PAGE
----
And so you need to really understand and talk with an attorney about the ways that your assets may be valued and sometimes revalued. And I'll give you some examples of what the options might be. So in some states, you use the date that you separated. Now, what does separation mean? For some people, it's very clear. The data separation could be the date that one spouse moves out of the house, or I talk to plenty of people where one spouse lives upstairs. The other spouse lives in the basement. And you could use that as the date of separation, but oftentimes you are still living under the same roof, pretty much in the same space. And it's hard to determine what that date of separation is. And sometimes it can be a big fight. And when I say fight, I'll say negotiation about what the date of separation is because whatever date you pick could have a very big impact on how much money each spouse ends up with at the end of the day.
So the date of separation is one option. A second option that comes up all the time is a very clean and easy one to understand, which is the date you filed for divorce, right? So the day you file, that can oftentimes end up being the date that you use to value all of your houses, your bank accounts, your credit card debt, your retirement accounts, et cetera, would be on that date you file for divorce. A third option that can come up as well, is the date, or sometime right before a trial. So oftentimes if you have, or sometimes if you have a trial date set, your state may say, and as I said, all of this is very state-dependent. So you need to figure out the rules in your state, but your state may say that, okay, well, we have a trial coming up in nine months. I'm just going to say the trial for sake of example is going to be in December. So they might say we're going to value everything as of October and use that as the value of all the assets.
And if you're coming up on a trial date, you may have been in this process for a year, two, three years or longer to get to that date. And therefore, that's why they decide to do everything closer to the actual trial date because they know that things have fluctuated quite a bit. And then finally, the last option is oftentimes, or sometimes you can decide upon a date that you want. So if you and your spouse agree that this is the date that we're going to use for separation to value all of our assets, then that's the date that you pick.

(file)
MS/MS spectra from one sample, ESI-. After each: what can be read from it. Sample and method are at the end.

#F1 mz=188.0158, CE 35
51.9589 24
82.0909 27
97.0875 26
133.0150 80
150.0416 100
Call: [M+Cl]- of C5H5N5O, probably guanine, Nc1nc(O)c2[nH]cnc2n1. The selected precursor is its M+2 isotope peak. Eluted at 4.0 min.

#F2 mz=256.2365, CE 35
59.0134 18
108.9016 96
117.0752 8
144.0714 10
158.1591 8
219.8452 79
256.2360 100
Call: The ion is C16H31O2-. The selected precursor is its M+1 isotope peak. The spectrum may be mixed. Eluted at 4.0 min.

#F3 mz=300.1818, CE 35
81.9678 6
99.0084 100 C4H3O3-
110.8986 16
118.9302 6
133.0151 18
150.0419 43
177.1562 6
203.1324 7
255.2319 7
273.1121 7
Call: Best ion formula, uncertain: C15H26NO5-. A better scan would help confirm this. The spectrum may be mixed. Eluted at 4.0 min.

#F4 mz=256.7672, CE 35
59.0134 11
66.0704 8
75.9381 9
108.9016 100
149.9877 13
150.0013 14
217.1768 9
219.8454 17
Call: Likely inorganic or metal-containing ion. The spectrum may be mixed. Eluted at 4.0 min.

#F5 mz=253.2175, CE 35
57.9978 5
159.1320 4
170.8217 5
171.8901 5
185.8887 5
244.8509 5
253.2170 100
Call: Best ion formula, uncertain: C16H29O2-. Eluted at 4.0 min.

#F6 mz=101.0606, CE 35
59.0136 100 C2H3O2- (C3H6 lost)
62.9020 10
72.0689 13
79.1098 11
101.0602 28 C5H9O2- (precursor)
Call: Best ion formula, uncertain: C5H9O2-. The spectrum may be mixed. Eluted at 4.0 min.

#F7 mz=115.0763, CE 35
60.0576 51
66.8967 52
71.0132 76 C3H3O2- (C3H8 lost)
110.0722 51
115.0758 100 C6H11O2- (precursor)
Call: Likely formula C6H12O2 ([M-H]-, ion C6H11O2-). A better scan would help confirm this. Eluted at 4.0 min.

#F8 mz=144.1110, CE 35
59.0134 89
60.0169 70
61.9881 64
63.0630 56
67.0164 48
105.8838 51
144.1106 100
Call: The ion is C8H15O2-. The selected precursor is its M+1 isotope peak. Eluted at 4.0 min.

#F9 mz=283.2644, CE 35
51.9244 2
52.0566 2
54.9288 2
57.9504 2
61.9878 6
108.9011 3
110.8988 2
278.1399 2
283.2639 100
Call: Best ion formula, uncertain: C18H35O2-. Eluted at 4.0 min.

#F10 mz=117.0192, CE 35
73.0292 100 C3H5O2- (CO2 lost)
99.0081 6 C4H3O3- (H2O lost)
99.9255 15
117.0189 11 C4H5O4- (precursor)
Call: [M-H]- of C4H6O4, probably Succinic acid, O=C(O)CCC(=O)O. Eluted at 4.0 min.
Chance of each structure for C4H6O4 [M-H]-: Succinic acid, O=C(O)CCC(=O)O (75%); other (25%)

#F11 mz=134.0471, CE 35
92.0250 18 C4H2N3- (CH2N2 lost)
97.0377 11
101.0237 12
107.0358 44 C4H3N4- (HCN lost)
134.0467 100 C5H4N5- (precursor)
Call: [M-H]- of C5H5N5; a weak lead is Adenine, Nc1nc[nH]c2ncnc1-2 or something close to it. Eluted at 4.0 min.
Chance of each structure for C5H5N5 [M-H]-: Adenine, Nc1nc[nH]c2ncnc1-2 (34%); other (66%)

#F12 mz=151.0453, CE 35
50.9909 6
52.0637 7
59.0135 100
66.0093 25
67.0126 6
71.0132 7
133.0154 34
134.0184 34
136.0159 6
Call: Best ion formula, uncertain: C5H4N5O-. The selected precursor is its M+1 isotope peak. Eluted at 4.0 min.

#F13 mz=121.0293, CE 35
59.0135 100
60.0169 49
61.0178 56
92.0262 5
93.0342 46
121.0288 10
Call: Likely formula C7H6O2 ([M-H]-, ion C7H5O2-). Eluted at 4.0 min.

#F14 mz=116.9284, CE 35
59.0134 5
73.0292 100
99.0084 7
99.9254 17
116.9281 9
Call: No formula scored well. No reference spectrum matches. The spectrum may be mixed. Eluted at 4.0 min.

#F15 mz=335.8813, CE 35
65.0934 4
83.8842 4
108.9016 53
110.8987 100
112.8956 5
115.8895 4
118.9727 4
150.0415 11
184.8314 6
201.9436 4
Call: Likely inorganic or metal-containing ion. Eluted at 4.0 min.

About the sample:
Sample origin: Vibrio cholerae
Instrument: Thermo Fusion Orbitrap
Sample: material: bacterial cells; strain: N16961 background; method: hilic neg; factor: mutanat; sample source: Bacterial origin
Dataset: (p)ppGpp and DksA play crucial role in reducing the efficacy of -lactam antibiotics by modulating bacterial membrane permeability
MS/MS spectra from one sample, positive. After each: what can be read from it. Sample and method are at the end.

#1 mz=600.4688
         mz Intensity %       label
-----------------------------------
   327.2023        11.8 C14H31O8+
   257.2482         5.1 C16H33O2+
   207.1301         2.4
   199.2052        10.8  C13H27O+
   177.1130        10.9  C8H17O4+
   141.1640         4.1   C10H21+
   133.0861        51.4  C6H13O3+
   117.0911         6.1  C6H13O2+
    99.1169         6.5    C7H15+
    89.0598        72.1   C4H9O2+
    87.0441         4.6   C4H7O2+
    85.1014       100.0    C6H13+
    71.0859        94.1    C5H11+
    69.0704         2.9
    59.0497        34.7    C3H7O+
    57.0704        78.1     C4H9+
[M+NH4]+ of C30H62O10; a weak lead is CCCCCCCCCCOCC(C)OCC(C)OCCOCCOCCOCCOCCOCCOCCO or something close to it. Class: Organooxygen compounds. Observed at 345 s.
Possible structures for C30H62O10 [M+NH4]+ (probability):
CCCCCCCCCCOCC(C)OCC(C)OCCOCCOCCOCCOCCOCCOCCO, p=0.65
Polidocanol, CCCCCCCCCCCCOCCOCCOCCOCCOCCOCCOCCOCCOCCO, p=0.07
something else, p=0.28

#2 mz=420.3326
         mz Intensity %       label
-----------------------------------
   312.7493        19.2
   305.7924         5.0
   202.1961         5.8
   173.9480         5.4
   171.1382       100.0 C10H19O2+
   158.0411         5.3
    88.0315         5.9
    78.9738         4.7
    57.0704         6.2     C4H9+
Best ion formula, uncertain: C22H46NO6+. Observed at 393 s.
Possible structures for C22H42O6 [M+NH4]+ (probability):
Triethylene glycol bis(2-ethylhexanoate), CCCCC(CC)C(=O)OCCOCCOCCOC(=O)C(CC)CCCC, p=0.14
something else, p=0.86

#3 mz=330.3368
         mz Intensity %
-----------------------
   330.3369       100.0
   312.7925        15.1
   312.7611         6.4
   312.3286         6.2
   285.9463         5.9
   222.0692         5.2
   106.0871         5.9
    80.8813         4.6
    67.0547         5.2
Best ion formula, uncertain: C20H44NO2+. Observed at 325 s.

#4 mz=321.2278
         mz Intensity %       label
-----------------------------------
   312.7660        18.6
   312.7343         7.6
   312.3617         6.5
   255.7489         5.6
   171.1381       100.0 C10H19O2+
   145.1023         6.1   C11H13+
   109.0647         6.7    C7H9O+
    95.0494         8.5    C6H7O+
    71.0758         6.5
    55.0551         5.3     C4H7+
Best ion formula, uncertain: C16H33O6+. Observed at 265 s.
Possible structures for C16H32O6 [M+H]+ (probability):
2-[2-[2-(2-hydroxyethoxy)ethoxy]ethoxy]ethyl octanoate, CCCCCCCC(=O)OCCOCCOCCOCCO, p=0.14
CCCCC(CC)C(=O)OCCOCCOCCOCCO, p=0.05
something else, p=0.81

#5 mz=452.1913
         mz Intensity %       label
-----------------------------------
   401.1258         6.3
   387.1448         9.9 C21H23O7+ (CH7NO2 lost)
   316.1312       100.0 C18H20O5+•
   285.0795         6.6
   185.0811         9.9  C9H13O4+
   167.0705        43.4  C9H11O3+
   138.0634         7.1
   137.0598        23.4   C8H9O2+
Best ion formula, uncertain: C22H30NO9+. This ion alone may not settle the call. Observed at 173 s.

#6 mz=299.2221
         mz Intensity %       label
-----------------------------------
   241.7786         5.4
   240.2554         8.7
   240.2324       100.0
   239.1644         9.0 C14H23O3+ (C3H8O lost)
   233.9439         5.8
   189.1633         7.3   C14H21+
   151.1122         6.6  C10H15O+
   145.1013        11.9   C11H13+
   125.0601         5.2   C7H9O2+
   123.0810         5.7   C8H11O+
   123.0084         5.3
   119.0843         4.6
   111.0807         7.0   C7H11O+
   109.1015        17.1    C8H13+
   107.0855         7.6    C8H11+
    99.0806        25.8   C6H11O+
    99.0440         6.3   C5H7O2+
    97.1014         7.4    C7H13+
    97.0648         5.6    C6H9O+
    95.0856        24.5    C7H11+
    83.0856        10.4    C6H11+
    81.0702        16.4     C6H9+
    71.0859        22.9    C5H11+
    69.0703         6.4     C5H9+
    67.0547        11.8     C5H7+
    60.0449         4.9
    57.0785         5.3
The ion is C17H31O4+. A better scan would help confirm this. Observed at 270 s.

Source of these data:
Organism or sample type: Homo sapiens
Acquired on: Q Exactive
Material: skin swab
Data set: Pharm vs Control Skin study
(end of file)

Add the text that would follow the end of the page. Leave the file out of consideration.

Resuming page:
And it could be as simple as that, but both of you have to agree. And it's not always super simple to get both of you to agree. So there are lots of options there. Could be the date of separation, could be the date you file for divorce, could be a date right before a trial, or could be a date that you and your spouse agree upon. But an important point to know is the date that you separated, the date that you value all of your assets can have a huge impact on your divorce and how much money each person gets. And one of the places that comes up a lot of times in the coaching discussions and divorce strategy discussions is what date should we be pushing for? And why?
Because if you have stock options that grant in three months, well, maybe you should file for divorce now to protect those options that you get granted to you in three months, right? Because they wouldn't be included in the marital pile. Or maybe the question is, well, we should push for a date later down the line because there are benefits to waiting in your particular situation. It really just depends. And it depends on your situation, depends on your state, but it's a topic for discussion that can oftentimes get overlooked by one party. And I want to make sure that you are aware of it and thinking of it when it comes to determining well, how much is all of this stuff really worth?